Lively discussions charge lead-free solder implementation summit
BY JULIA GOLDSTEIN
SAN JOSE, CALIF. – The Microelectronics Packaging and Test Engineering Council (MEPTEC), in association with San Jose State University, held a technical summit on lead-free solder implementation on January 10. The summit, chaired by Professor Guna Selvaduray of San Jose State University, was well-attended by representatives from various segments of the industry. The event stimulated many discussions on the subject, but whether that translates into concrete action remains to be seen.
Both organizers and speakers at the summit stressed its goal to focus on implementation, as legislative and customer requirements – particularly from Japan – are driving lead-free solder. Because of this, it is anticipated that U.S. manufacturers will need to address a lead-free solution soon. Discussion in regard to the validity of pursuing lead-free solder, though perhaps subject to debate, was not the topic of the day.
To share or not to share?
Keynote speaker Maniam Alagaratnam (LSI Logic) focused on the importance of various segments of industry working together and openly sharing information to reach a single solution. But such a goal will not be easy to achieve. Several audience members commented that they will not publish their data unless the rest of the industry will share its data, as well. Some also cautioned that data should only be shared with customers and not with competitors.
Technical Presentations: The morning session included five technical presentations that addressed a myriad of lead-free issues. Thavarajah Manickam gave a presentation on an approach used by LSI Logic to implement a lead-free package for a Japanese OEM. David Suraski (AIM) discussed requirements for a lead-free solder and presented data on some promising alloys. He showed data suggesting that a Sn/Ag/Cu/Sb near-eutectic alloy is very promising. Ongoing work by a group of companies was presented by Swaminath Prasad (ChipPAC). Various combinations of packages and lead-free alloys were tested, with Phase I results suggesting that a tin/bismuth system is the best choice. James Heneke (Dexter Materials) described the results of a successful search for die attach and encapsulation materials capable of withstanding high (260°C) reflow temperatures.
Finally, Bance Hom (Consultech) discussed the history of IC lead finishing and why the industry should return to pure tin. She also summarized Carsem's evaluation of matte tin plating. Overall, it appears that many materials exist that can potentially meet the requirements of lead-free packaging. However, there isn't universal agreement as to what the solution should be. It was emphasized during the summit that multiple solutions are often required, dependent on both the application and the customer.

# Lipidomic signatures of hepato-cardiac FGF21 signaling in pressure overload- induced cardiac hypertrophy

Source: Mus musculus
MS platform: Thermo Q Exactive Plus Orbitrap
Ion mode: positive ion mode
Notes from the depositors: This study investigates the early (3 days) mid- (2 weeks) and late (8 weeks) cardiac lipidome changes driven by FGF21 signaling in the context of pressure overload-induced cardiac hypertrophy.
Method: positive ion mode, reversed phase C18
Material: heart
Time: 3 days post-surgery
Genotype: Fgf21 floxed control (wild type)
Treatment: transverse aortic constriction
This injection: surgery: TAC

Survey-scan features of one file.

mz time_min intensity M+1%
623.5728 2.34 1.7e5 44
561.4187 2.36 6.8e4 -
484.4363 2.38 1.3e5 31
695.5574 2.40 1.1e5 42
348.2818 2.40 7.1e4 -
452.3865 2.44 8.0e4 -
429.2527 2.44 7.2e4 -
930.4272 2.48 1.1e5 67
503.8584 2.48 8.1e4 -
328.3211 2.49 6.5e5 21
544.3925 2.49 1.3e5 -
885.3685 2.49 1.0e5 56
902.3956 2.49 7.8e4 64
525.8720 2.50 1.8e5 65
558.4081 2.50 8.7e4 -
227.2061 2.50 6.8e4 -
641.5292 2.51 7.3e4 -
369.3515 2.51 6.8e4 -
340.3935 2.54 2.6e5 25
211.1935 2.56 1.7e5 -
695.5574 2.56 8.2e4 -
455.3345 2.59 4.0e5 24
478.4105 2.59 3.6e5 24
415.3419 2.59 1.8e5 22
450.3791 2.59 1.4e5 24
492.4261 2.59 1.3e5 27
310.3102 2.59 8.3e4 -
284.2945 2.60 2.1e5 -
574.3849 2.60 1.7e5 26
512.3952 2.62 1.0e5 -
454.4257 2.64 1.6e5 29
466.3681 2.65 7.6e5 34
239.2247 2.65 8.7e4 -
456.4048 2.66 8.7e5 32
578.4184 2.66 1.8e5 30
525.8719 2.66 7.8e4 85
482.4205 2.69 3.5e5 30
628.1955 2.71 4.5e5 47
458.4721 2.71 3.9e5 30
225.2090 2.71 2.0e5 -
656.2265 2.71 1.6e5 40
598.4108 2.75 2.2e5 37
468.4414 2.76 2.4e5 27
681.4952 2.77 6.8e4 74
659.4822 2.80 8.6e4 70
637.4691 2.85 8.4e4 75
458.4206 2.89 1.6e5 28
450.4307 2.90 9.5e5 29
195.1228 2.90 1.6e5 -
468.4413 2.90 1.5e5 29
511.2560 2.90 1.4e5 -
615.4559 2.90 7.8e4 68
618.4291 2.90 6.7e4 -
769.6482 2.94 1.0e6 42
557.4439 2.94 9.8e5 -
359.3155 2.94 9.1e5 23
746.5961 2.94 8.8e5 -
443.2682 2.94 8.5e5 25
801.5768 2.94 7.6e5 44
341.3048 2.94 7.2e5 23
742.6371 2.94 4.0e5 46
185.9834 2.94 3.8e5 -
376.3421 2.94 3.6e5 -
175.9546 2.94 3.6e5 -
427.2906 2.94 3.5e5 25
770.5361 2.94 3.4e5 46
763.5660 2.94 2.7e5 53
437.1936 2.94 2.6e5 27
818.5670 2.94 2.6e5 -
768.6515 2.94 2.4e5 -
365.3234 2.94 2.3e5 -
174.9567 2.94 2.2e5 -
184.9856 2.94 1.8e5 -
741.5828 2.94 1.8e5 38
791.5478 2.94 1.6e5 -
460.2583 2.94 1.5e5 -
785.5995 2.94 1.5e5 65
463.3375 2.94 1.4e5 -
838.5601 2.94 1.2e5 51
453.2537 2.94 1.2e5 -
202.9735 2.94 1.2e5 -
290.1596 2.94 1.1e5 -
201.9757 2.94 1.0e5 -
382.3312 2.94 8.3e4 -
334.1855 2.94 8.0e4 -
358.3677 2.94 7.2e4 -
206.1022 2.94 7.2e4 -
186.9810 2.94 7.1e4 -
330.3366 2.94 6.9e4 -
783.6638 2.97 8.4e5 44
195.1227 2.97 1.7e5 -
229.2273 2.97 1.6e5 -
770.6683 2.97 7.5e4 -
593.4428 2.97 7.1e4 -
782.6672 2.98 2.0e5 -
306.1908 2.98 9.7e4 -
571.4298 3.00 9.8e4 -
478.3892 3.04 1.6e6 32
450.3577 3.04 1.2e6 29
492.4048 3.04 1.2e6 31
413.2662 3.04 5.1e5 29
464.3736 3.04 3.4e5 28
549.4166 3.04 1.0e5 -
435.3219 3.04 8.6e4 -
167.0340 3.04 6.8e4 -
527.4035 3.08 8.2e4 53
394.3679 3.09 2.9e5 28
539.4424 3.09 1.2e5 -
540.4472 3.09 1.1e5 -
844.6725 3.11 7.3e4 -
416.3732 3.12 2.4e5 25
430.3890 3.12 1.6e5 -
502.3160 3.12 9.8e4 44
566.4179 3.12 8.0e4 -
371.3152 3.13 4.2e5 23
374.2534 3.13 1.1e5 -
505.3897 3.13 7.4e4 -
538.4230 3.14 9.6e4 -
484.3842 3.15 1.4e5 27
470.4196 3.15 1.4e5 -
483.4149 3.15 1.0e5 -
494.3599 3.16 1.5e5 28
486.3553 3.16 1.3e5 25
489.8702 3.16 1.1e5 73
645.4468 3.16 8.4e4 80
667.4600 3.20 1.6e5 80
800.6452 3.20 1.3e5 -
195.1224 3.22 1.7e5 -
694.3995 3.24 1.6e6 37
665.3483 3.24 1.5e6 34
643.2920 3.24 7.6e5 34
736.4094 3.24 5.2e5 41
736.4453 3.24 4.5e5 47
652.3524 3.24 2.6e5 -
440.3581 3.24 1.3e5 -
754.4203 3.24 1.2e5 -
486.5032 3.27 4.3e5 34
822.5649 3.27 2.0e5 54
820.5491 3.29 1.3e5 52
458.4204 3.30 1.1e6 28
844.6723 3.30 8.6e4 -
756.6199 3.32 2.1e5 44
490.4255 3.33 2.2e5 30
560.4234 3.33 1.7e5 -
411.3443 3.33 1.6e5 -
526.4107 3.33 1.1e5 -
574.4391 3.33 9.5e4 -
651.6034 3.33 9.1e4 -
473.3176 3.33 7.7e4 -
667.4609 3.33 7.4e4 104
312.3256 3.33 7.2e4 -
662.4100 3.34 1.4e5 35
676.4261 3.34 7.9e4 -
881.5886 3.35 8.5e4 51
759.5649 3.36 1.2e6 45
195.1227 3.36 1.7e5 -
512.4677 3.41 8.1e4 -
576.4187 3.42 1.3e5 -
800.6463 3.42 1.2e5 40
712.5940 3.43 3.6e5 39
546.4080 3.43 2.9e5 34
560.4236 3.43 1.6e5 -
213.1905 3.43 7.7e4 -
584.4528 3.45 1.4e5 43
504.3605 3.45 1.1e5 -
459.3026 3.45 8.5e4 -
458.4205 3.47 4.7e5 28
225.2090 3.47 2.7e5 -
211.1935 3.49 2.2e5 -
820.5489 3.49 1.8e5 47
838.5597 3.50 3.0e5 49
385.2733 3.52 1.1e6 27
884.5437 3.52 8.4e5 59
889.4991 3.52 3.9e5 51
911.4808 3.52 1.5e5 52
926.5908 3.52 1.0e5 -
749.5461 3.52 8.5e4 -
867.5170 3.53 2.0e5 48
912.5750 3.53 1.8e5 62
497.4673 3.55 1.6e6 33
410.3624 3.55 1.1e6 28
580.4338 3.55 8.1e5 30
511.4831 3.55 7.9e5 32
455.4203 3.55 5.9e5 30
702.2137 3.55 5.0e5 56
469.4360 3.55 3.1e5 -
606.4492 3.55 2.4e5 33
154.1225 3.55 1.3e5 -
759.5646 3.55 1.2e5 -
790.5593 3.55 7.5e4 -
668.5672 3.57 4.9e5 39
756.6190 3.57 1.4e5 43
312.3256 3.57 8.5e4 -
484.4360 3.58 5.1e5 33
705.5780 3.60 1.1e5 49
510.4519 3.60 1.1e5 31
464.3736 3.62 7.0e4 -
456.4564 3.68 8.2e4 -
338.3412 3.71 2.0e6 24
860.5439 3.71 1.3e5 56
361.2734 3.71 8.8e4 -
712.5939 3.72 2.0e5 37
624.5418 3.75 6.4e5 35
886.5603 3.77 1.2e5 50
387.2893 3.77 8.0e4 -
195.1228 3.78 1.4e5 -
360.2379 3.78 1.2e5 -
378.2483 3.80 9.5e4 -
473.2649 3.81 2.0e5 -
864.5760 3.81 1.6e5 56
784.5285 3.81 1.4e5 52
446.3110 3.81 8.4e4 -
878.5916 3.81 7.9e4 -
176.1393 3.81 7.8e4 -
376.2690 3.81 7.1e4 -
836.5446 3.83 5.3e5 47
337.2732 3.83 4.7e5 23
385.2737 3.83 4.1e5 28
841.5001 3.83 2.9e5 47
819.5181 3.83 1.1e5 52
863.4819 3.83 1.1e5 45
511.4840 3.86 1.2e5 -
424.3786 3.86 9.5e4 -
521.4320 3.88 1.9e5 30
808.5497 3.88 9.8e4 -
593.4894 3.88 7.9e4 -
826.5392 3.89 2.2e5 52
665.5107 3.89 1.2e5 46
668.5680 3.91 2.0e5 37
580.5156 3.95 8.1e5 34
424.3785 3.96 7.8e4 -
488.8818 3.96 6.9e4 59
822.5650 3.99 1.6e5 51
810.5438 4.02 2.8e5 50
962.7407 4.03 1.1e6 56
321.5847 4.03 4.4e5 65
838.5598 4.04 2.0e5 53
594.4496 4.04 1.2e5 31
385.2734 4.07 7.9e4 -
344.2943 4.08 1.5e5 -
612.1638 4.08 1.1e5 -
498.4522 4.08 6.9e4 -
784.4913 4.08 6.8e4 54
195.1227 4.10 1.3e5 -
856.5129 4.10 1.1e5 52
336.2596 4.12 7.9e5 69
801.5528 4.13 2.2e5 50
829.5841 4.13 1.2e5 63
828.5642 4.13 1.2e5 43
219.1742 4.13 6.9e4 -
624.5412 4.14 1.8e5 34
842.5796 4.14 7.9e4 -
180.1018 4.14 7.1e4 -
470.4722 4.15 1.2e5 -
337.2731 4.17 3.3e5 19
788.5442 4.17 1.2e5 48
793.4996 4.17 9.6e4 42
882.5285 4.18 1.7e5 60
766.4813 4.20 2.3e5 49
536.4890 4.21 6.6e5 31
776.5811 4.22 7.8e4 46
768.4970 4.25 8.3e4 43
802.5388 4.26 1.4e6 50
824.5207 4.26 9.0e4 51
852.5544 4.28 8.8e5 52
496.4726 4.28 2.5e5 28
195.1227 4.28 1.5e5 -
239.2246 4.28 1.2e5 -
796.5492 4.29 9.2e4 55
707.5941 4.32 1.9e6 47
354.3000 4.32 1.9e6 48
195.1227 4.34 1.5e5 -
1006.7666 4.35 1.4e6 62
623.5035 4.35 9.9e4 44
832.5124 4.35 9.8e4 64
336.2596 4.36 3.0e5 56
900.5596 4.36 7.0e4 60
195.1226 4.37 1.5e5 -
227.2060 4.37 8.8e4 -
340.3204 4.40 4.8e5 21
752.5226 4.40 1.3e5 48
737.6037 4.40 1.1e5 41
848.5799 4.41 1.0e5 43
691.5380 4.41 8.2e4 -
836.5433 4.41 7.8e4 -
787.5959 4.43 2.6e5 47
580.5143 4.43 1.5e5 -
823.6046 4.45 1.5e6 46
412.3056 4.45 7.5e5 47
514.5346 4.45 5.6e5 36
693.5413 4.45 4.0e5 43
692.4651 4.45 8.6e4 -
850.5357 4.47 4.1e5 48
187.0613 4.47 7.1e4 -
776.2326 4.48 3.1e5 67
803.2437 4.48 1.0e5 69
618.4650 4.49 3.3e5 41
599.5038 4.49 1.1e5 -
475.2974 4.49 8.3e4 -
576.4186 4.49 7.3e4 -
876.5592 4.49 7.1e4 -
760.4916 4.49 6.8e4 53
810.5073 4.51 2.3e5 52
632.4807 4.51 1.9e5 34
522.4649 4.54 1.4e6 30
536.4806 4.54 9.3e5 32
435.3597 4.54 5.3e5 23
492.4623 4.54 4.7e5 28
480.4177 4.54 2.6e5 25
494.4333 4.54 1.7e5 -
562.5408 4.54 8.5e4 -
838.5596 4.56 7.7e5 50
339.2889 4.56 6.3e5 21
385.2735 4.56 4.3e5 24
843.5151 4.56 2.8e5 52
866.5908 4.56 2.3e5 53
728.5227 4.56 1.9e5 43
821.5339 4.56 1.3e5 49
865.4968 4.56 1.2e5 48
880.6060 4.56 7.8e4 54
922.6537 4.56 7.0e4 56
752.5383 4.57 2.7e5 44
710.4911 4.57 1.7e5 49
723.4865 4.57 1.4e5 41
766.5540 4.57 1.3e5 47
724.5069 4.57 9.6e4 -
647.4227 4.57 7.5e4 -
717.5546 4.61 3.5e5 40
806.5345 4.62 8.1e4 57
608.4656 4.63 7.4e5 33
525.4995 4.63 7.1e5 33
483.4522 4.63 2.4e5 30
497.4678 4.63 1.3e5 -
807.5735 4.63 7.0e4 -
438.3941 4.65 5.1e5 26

Break-out Sessions: The afternoon discussion sessions were divided into four topics: reliability and standards, materials and supplier issues, basic data and design, and processing and equipment issues. The discussions in these sessions were lively and could have extended well beyond the 90-minute time limit before the whole group reconvened.
The report by the reliability and standards group discussed the need for uniform standards for lead-free alloys, an effort that needs to be driven by the standards organizations (JEDEC, EIA, EIAJ, AEC). Members of this group also stressed the need to collect data on these alloys; they suggested an industry/university collaboration to achieve this.
The session on materials and supplier issues reported on the current state of the industry. Areas in which the industry is ready to provide lead-free solutions include solder materials, mold compounds and die attach epoxies. The industry doesn't have solutions for lead finish coatings and PCBs, both of which are critical to lead-free implementation. The group mentioned that flip-chip bumping and solder die attach are areas in which there is currently low demand for lead-free solutions.
Participants reporting on basic data and design concluded that no set of usable data exists for lead-free alloys today, and that data is not complete for lead, either. The group suggested that a transitional stage is in order, in which a handful of alloys would be chosen for initial evaluations.
The session on processing and equipment issues focused on plating for lead finishing, solder reflow profiles and requirements for reflow ovens. They also mentioned the need for retraining operators and revising inspection criteria.
Some topics overlapped at several of the sessions, including how to define a lead-free system. (Do all components throughout the system have to be lead-free? Should there be a maximum threshold level for residual lead that is not intentionally added?) Another problem that received repeated mention was whiskering in tin-bearing alloys, originally mentioned during the technical talks.
Another issue discussed at the summit was whether to join existing consortia, such as NEMI or HDPUG, or start a new consortium. According to the participants, it would be sensible to make use of existing resources, but at the same time the desire for a Silicon Valley-based group was emphasized. In either case, it is important that the dialogue begun in the lead-free summit continue.
To that end, another summit is tentatively scheduled for June 2001. People who are responsible for lead-free implementation in their organizations, particularly those located in the greater Bay Area, should make an effort to attend. For information on future lead-free summits, please contact Bette Cooper (MEPTEC): 650-988-7125;
E-mail:[email protected]; www.mepteconline.com.